But some experts believe that even with binoculars, they still wouldn’t have seen the iceberg in time. Fleet ended up on the same lifeboat with “The Unsinkable Molly Brown” and he survived the tragedy.
Charles Lightoller was the second assistant to the captain on the Titanic. When the ship started to sink, the officer jumped off the ship. He climbed into a lifeboat with 29 other men. Lightoller taught them to keep the boat balanced and to not let it sink. Not everyone could wait long enough for the rescue ship: some just fell into the water because of exhaustion.
Lightoller was the senior officer of all the survivors and, after the tragedy, he made a lot of recommendations for cruise safety. He insisted on increasing the number of lifeboats, he recommended making booklets for training on how to use them, maintaining contact radio connection with every ship, and broadcasting signals about dangerous weather conditions.
Archibald Gracie IV
Archibald Gracie IV was a writer, an amateur historian, and he was a first-class passenger on the Titanic. When the collision happened, he helped Charles Lightoller put women and children into the lifeboats. After the ship sank, he rescued himself on an overturned boat. After he returned to New York, he started writing a book about his experience on the Titanic which became a valuable source of information for historians and researchers.
The health of the colonel was impacted by hypothermia and 8 months later, he died of complications from diabetes. Gracie was so preoccupied with the Titanic’s sinking that his last words were, “We must get them into the boats. We must get them all into the boats.”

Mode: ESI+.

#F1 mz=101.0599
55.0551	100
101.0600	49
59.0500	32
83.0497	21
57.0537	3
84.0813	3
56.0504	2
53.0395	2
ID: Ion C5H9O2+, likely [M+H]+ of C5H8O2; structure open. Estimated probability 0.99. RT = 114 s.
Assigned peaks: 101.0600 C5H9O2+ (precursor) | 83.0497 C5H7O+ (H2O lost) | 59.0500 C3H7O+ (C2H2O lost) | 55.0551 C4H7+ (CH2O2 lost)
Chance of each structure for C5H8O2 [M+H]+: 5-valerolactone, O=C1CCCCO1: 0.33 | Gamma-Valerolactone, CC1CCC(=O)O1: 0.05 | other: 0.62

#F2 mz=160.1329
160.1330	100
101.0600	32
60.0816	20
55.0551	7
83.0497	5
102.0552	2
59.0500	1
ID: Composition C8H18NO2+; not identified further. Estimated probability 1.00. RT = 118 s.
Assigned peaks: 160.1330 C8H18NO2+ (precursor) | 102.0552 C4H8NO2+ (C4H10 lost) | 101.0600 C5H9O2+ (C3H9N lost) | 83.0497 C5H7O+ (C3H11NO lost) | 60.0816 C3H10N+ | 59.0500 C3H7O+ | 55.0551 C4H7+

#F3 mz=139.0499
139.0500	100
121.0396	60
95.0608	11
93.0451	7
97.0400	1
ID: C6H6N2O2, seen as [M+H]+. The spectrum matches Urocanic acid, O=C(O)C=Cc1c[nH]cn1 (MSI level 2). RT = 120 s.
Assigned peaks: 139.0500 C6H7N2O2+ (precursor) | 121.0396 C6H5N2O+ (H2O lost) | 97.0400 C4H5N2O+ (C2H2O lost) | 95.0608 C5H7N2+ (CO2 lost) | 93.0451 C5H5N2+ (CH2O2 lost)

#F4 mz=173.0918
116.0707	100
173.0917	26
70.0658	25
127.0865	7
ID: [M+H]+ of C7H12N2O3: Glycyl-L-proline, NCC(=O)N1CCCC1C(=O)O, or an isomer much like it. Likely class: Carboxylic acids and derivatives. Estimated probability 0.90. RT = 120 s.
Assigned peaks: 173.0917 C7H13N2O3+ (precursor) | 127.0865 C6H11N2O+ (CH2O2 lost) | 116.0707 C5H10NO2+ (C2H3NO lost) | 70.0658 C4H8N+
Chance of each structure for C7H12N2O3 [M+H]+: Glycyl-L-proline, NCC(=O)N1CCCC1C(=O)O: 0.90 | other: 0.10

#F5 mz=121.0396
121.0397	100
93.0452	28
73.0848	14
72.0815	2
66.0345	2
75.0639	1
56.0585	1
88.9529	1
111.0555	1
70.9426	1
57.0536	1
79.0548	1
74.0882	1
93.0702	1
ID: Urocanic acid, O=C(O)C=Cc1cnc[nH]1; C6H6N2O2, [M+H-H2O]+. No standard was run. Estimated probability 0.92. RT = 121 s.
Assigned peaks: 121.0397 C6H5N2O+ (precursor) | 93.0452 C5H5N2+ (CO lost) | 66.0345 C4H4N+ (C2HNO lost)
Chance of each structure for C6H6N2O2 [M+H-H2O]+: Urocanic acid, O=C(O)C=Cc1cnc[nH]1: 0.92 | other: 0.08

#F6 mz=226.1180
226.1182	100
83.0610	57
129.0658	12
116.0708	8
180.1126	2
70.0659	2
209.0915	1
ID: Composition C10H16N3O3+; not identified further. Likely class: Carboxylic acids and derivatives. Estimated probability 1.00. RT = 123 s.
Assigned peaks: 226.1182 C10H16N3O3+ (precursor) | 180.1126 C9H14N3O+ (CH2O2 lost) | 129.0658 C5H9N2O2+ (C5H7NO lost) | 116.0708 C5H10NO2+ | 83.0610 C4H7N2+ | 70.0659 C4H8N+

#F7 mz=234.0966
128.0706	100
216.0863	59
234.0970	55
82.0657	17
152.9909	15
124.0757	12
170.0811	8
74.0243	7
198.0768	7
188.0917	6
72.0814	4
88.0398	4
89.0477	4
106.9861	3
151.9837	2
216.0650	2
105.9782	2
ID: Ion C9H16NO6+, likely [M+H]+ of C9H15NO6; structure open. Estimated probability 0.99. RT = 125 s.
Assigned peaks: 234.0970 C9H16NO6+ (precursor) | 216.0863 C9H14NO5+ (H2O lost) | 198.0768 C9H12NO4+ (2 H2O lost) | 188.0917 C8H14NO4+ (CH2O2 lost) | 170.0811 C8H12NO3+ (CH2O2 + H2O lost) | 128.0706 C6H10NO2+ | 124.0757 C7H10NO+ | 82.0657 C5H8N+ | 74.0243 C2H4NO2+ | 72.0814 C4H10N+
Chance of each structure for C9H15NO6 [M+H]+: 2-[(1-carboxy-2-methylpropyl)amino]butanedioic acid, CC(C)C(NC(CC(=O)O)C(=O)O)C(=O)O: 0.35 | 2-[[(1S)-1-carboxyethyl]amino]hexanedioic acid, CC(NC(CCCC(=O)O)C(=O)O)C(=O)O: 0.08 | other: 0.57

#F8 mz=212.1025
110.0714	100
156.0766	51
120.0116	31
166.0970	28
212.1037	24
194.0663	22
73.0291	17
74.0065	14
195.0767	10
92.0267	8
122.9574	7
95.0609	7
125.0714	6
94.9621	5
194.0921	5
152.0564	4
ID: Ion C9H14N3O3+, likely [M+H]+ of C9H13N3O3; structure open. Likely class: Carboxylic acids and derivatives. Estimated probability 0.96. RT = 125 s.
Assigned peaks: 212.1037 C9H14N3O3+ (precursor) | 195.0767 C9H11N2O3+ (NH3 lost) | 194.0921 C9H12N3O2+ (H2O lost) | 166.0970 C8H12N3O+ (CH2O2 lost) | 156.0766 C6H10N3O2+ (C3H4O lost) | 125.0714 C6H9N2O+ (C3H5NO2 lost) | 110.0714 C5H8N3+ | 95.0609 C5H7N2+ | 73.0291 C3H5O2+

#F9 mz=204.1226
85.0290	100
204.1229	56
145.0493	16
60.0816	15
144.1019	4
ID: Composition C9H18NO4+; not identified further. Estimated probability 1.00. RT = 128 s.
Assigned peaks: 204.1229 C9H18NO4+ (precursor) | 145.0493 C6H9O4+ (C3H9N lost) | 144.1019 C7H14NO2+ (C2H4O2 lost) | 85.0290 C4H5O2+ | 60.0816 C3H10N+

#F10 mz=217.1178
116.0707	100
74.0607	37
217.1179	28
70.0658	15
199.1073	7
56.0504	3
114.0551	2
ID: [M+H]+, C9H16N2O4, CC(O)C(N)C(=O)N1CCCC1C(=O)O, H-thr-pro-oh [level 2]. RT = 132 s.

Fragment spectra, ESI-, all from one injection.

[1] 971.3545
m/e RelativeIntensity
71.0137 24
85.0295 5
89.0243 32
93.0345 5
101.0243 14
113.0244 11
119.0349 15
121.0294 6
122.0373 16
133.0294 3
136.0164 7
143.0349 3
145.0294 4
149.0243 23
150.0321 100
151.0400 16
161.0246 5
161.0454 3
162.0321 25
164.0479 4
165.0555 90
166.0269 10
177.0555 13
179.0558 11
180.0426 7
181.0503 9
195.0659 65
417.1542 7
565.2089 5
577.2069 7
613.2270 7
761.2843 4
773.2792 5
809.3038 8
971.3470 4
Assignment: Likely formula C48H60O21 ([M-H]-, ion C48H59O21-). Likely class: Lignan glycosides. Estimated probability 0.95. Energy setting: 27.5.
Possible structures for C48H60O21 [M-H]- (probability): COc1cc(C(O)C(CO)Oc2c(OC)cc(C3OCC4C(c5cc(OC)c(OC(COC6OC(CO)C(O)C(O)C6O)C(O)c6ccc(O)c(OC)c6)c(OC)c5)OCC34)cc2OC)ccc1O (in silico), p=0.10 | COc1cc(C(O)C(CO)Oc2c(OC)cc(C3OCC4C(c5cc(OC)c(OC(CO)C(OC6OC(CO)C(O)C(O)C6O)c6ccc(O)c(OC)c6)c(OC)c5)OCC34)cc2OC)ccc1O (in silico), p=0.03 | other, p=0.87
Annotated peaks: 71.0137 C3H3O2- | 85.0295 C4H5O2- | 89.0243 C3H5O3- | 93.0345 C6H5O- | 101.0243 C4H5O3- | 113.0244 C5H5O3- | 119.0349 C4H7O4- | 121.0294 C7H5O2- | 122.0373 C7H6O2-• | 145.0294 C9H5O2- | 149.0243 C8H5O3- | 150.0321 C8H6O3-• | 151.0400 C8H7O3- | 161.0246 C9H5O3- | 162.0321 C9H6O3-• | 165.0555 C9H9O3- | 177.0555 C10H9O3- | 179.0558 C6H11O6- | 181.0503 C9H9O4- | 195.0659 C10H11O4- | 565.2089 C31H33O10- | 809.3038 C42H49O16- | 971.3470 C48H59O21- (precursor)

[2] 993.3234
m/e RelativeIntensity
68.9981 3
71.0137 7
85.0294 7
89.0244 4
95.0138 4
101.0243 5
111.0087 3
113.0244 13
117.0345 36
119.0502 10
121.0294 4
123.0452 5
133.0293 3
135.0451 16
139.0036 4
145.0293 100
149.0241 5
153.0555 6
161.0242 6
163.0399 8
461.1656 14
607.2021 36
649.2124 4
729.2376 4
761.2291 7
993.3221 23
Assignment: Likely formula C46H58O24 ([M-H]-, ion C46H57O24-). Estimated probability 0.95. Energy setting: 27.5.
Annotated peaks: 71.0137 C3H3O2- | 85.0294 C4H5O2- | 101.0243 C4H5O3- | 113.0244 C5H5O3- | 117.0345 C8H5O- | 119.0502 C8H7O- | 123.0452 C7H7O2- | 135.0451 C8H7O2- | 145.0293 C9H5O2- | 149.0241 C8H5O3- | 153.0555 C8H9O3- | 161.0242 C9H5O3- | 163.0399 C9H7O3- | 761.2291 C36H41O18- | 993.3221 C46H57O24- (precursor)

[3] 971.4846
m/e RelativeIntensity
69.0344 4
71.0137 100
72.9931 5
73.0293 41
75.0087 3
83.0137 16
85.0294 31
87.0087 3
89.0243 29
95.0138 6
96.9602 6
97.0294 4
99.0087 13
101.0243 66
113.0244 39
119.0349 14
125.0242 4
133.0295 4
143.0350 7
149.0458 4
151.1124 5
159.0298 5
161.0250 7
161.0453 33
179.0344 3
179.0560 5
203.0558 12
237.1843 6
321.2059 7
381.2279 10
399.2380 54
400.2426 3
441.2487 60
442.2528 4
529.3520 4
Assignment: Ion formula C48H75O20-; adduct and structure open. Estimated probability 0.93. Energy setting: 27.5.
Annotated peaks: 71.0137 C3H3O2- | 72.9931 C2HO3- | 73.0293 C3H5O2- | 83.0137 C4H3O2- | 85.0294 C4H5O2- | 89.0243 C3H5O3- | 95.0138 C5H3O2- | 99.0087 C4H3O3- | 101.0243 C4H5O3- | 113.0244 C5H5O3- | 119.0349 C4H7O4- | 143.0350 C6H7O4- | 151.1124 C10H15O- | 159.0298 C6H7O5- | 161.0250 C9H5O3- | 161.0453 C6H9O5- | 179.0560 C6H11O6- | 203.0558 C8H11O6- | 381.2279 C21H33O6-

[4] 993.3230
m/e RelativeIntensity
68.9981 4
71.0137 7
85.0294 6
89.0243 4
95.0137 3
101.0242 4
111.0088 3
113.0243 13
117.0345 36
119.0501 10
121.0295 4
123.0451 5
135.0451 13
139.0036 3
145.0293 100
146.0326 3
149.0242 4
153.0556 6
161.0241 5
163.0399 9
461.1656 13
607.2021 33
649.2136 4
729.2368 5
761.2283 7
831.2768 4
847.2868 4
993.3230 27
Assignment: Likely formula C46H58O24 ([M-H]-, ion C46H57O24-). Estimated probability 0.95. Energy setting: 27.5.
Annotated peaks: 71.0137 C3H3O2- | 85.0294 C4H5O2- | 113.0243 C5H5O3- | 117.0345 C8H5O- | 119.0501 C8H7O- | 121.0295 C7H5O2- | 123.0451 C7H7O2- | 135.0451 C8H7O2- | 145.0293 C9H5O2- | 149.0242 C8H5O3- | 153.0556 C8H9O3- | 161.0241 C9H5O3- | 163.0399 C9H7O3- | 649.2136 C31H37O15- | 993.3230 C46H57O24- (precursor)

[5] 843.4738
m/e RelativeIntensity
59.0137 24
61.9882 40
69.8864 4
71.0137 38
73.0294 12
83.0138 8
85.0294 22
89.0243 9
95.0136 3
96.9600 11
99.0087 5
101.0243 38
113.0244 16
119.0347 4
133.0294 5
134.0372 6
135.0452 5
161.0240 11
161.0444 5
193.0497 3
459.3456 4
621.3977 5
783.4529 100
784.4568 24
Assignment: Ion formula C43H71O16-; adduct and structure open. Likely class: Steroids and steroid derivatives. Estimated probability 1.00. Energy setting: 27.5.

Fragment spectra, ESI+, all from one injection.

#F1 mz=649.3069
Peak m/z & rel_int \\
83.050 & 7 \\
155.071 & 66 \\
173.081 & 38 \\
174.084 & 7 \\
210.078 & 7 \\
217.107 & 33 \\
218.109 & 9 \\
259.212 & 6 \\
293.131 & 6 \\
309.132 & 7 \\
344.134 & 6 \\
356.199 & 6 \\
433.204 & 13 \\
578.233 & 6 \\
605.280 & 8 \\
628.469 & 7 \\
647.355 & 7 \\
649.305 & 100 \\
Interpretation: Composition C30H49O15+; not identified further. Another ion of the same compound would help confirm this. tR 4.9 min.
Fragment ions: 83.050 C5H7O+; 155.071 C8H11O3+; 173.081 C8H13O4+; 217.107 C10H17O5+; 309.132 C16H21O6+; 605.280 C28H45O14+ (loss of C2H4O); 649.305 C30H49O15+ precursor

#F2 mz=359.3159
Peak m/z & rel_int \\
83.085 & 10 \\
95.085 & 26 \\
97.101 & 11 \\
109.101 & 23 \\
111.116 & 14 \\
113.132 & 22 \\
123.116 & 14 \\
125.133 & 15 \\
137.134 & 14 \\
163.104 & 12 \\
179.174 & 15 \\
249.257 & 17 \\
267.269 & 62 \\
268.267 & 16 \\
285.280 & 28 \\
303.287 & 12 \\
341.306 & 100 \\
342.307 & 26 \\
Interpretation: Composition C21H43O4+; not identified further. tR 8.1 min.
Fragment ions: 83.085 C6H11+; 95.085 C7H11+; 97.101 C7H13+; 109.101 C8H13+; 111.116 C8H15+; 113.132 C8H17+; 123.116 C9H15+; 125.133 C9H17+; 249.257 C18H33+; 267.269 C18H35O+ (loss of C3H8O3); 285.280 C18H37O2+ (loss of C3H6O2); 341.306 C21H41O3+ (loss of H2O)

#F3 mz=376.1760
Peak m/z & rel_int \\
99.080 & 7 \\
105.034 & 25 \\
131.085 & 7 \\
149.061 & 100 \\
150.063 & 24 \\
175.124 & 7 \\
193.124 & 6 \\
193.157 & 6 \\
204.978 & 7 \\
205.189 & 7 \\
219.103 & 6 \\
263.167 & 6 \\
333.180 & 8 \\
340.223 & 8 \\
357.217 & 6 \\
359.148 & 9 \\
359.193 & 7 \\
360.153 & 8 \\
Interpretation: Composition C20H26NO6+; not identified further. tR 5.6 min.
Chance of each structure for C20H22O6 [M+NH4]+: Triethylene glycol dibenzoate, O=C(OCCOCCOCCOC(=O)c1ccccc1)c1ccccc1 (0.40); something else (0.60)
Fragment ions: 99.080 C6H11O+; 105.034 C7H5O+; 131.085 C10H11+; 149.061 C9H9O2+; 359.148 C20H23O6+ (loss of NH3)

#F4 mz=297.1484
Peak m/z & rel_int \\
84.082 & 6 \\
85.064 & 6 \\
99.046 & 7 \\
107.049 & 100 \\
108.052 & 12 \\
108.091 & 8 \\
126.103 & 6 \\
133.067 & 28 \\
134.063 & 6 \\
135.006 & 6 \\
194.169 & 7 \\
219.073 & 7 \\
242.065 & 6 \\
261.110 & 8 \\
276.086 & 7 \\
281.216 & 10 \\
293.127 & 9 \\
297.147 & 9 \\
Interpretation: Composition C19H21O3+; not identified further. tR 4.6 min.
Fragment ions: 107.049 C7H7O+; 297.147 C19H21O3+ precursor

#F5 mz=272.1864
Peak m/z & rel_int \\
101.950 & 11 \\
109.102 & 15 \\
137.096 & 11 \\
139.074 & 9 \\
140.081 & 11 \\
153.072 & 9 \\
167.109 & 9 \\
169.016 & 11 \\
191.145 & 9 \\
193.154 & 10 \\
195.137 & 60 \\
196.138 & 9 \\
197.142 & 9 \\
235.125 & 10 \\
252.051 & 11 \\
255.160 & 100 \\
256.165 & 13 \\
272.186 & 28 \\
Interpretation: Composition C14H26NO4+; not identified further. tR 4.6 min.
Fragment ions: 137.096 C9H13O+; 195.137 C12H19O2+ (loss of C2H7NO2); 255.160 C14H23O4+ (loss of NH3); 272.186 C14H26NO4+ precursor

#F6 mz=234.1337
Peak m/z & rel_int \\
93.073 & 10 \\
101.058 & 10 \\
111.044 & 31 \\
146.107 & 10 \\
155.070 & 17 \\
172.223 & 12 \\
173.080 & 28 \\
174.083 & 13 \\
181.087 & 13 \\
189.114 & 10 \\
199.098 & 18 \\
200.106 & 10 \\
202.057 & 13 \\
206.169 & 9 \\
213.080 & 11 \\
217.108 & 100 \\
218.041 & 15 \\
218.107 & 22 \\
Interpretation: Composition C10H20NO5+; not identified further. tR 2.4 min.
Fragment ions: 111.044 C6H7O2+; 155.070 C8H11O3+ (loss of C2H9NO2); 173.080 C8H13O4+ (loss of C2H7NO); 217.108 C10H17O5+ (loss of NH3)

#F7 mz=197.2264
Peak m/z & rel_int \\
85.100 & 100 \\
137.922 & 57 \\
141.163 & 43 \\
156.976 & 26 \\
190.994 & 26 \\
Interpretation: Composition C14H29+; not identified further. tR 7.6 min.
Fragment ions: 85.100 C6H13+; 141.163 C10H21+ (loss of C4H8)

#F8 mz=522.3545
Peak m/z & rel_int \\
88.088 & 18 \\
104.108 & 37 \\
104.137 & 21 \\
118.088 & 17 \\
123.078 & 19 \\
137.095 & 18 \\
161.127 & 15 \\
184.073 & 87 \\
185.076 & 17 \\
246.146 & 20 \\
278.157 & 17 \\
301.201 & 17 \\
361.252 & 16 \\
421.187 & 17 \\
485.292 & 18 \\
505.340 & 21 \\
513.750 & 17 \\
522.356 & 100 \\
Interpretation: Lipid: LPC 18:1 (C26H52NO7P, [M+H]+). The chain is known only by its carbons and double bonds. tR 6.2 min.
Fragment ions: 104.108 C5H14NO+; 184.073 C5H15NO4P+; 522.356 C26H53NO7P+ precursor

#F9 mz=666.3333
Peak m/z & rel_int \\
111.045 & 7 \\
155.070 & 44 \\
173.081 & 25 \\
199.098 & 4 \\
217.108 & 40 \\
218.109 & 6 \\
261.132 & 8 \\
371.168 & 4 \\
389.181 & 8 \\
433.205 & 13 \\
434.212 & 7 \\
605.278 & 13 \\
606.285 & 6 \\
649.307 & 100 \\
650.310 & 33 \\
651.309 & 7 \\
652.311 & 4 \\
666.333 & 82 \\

John “Jack” Phillips
On the day of the tragedy, Jack Phillips, the wireless officer, had a lot of telegrams from the passengers because the radio was broken the day before. Phillips was so tired that he didn’t even give the captain several warnings about the icebergs from other ships. Phillips didn’t even listen to the full message that could have helped avoid the collision because it wasn’t marked as “important.”
When the collision happened, the captain ordered all the officers to send SOS-signals. And Jack Phillips didn’t stop the broadcast until the room was filled with water and the radio wasn’t functioning anymore. Phillips didn’t survive the tragedy. Harold Bride, who worked with him, remembered that he was amazed by looking at Phillips doing his job when everyone around was in a panic. He said that he would never forget his work in his last minutes.
Ida and Isidor Straus
The scene from the film where an elderly couple is hugging during the sinking of the Titanic is unforgettable. And these characters have prototypes — Ida and Isidor Straus. The spouses really loved each other. And when the businessman and politician Isidor had to be away because of work, they sent each other letters every day.
The officer of the Titanic, considering the age of the couple, was ready to let them both sit in the lifeboat. But Isidor refused because he decided to do what other men on the ship did. He tried to put his wife into the boat, but Ida didn’t want to abandon her husband on the sinking ship. Ida said, “We have lived together for many years. Where you go, I go.” The elderly couple was last seen standing arm in arm on the deck.
The scene in the film where, despite all the panic on the sinking ship, the orchestra kept on playing music moved everyone. This episode is based on true events. Wallace Hartley was the head of the orchestra on the ship and after the crash with the iceberg, Hartley and other musicians wanted to keep the passengers calm, so they started playing music.
Many witnesses claimed that the orchestra continued to play until the ship sank. None of the musicians survived. Hartley’s body was found with his violin attached to it, and there was a note on the back that said, “For Wallace on the occasion of our engagement, from Maria.”
Whose story from our compilation seemed the most moving to you? Share your opinions in the comment section below!